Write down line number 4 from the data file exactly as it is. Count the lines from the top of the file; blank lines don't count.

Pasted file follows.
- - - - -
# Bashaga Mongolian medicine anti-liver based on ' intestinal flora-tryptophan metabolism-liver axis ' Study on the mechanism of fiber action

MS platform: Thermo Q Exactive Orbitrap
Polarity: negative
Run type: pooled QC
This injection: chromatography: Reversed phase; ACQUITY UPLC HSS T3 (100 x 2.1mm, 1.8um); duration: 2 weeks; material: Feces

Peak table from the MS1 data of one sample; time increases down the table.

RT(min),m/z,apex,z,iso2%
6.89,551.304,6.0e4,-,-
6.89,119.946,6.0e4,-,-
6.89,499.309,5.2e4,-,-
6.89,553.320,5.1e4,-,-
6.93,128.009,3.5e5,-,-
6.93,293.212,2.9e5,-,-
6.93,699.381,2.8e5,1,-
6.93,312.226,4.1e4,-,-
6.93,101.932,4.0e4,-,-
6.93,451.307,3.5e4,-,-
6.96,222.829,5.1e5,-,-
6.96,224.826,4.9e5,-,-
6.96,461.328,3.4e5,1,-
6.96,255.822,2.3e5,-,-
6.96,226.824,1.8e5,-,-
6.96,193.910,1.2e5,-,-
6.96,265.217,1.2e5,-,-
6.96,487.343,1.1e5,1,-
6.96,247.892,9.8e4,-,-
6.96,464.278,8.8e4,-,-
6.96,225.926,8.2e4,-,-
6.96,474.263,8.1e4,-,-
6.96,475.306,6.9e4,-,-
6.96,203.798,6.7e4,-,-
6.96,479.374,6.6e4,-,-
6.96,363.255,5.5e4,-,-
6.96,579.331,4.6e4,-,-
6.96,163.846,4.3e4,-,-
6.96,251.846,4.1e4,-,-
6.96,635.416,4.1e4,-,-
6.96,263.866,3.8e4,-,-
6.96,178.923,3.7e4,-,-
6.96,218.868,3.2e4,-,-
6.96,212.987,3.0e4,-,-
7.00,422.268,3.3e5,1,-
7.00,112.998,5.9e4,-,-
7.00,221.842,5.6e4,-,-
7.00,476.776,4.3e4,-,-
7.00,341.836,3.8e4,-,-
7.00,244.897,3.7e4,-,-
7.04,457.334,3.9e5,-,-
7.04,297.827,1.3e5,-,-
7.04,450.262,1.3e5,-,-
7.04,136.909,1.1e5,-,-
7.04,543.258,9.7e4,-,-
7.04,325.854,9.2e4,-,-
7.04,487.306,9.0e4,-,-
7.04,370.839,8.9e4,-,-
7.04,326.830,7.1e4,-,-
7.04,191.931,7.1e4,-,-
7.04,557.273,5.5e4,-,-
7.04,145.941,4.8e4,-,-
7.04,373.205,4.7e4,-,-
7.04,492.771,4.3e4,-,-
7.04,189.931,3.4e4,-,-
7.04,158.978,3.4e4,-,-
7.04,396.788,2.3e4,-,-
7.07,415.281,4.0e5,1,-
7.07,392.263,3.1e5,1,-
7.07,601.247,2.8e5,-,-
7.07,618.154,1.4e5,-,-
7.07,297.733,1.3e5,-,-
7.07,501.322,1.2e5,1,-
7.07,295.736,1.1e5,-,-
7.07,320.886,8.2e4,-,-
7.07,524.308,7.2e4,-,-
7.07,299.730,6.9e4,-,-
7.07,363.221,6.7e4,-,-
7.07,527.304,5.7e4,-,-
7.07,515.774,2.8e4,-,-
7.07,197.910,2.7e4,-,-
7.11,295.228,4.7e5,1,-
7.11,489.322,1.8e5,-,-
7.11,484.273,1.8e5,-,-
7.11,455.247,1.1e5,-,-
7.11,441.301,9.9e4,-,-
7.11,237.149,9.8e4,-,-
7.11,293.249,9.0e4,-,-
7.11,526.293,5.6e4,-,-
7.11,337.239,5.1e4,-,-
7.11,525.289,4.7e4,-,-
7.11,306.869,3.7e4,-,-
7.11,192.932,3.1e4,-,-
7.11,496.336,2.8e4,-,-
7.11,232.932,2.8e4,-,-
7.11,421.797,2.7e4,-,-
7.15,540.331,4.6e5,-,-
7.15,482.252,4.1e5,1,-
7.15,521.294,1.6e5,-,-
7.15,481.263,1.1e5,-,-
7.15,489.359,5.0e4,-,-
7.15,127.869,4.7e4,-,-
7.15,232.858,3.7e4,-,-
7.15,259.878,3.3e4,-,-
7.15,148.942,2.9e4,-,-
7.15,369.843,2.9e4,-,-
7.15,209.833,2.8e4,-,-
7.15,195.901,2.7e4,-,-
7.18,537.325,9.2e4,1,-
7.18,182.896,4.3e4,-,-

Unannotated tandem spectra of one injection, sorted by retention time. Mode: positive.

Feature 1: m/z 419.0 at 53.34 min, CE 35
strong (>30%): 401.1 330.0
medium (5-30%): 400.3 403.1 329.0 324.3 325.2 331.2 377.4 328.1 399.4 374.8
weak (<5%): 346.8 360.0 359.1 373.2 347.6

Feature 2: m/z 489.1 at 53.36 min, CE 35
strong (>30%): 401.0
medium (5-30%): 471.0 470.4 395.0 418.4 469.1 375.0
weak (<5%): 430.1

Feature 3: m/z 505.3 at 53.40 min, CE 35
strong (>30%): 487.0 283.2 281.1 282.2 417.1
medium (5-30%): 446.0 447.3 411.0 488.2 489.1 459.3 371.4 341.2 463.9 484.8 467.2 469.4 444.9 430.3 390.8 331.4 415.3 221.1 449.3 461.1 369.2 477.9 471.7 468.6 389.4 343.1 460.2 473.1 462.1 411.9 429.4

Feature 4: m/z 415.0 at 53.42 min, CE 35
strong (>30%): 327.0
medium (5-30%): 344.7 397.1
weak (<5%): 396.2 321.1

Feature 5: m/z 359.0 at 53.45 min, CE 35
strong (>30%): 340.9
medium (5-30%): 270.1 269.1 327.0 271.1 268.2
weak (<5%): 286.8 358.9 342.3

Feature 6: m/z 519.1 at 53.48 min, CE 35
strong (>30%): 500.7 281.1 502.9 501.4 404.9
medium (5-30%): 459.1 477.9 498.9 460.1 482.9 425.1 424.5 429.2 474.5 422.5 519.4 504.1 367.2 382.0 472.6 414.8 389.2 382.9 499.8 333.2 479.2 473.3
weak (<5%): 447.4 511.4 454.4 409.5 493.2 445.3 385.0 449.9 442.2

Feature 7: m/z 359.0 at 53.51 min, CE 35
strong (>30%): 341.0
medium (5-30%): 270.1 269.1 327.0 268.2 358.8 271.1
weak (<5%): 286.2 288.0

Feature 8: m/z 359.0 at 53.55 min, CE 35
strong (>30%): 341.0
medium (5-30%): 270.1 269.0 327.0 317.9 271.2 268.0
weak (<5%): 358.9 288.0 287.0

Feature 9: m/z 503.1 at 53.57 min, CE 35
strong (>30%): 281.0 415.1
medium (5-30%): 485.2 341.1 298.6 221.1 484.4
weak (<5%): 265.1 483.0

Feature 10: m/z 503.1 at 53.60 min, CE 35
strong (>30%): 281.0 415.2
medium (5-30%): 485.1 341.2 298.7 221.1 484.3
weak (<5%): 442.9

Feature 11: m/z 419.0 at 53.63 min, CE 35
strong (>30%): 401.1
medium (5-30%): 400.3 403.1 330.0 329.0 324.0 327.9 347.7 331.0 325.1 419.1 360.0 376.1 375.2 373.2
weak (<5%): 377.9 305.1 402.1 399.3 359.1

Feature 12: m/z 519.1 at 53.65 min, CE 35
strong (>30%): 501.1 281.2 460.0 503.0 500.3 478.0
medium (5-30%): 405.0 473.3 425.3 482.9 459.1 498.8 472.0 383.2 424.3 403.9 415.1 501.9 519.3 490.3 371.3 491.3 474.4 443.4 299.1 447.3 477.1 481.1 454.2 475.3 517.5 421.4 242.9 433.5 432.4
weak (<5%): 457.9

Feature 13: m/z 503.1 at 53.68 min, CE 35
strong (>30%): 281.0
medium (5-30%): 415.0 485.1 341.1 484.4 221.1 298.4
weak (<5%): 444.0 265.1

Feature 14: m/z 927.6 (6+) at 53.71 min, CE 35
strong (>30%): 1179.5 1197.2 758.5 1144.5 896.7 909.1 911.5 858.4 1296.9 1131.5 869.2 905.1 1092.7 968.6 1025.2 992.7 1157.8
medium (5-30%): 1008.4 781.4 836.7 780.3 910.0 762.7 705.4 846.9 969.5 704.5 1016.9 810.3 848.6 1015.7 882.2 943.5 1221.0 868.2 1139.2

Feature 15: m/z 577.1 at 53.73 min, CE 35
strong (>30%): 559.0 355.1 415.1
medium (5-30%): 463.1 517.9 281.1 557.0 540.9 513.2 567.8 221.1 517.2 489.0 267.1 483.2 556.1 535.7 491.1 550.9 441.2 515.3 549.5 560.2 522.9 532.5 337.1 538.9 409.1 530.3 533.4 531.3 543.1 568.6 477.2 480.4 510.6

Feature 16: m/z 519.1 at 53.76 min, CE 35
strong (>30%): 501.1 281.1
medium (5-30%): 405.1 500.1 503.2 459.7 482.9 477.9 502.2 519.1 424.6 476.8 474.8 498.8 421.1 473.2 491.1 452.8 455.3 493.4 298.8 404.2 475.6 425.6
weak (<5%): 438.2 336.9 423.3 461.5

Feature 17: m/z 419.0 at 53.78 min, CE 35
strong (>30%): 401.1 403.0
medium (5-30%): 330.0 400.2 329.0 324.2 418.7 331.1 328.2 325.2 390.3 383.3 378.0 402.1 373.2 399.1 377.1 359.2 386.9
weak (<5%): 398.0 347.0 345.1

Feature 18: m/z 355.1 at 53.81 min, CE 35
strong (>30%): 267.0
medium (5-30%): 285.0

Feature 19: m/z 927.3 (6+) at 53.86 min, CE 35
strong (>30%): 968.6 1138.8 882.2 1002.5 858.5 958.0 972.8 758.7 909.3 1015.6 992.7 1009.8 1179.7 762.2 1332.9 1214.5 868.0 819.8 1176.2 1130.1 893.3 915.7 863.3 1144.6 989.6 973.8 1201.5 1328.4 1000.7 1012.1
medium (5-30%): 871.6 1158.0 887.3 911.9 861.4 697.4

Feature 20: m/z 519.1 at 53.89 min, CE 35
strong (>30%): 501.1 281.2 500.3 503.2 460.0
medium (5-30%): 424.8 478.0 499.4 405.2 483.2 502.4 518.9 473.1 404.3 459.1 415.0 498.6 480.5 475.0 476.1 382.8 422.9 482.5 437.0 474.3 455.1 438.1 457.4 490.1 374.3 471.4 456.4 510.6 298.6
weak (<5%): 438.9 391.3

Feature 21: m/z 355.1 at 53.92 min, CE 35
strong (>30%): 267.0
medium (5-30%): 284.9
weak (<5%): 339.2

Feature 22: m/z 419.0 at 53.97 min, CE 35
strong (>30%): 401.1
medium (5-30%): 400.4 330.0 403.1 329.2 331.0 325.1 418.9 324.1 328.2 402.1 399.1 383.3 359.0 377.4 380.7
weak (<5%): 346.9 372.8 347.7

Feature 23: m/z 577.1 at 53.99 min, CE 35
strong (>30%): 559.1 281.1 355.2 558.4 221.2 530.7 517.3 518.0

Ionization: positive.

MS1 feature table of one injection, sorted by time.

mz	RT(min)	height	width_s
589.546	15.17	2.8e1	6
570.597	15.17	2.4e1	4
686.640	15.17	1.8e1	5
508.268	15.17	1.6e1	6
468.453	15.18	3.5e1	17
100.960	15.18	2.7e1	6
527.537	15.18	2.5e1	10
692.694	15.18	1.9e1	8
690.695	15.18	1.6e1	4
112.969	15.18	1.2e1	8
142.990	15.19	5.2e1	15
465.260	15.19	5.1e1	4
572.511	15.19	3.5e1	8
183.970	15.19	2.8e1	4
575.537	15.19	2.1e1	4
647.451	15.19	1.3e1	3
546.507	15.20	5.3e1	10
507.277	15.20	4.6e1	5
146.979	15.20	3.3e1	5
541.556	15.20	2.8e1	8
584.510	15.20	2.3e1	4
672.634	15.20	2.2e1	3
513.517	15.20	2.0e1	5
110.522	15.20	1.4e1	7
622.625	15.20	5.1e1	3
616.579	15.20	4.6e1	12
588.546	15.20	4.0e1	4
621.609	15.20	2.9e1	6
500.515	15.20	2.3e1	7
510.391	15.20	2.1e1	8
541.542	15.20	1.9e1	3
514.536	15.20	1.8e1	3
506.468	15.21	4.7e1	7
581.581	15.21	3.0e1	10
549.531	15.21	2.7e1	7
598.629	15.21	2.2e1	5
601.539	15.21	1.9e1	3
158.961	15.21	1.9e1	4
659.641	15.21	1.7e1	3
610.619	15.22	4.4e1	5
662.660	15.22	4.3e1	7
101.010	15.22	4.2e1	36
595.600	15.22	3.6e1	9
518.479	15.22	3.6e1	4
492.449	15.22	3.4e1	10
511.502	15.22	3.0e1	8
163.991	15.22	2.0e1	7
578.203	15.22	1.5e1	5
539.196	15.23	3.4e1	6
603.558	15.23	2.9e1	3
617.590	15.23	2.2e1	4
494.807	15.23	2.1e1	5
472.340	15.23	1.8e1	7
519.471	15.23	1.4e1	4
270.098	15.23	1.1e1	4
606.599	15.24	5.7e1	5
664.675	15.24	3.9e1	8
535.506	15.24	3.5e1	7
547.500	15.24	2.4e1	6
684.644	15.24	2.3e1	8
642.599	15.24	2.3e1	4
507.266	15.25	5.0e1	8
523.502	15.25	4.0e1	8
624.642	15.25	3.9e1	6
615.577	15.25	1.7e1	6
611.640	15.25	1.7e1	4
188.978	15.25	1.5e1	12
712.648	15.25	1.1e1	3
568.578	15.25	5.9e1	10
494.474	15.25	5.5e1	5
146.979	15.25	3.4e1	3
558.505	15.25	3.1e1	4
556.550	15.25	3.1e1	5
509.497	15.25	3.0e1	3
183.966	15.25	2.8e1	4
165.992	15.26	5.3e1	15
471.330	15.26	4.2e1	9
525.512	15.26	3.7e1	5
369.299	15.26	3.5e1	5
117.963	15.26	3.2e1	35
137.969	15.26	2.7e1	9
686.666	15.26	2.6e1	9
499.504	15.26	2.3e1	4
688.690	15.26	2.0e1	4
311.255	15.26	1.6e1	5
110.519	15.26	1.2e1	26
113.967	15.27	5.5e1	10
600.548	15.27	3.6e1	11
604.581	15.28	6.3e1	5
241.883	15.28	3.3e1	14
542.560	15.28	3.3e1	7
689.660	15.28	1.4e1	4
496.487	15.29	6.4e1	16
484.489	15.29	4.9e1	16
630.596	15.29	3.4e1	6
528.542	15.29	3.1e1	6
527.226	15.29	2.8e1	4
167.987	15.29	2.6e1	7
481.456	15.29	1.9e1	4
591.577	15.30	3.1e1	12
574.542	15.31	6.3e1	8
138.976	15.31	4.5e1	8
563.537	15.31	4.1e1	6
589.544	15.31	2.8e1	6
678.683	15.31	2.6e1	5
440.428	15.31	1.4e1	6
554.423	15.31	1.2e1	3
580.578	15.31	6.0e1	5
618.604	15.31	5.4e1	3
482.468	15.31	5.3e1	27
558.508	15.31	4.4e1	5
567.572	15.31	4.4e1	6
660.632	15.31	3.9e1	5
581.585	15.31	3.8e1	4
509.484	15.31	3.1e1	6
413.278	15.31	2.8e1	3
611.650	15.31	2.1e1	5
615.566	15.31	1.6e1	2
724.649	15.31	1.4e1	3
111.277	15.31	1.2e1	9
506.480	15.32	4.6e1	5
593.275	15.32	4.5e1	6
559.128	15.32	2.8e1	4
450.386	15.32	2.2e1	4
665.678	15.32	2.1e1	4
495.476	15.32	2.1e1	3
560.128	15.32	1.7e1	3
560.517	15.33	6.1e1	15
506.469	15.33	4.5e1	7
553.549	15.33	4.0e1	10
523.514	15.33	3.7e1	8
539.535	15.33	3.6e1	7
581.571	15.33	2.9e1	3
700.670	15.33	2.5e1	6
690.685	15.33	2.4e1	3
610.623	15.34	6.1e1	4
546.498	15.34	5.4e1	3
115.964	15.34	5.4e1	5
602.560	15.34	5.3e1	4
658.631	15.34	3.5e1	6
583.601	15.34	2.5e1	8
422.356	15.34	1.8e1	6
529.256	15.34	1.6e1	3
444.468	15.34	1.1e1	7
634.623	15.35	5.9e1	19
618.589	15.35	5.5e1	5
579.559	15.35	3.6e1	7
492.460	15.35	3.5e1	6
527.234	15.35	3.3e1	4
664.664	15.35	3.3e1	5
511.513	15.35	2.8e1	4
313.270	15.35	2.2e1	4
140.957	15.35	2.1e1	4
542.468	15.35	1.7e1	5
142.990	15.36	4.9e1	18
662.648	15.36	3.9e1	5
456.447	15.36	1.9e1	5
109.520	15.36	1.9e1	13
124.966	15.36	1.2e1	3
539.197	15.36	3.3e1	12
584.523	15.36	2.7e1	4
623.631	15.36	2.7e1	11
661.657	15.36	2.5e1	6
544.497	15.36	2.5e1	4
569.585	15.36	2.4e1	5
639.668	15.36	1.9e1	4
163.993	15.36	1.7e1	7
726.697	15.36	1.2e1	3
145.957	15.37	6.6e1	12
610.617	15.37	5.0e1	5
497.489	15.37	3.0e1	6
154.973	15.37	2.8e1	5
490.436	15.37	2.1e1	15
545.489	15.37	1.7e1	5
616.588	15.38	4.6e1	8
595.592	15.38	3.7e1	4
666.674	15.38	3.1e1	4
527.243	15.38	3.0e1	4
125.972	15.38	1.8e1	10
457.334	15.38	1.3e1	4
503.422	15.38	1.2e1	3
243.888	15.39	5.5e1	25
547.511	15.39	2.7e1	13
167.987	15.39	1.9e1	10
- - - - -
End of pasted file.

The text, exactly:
Run type: pooled QC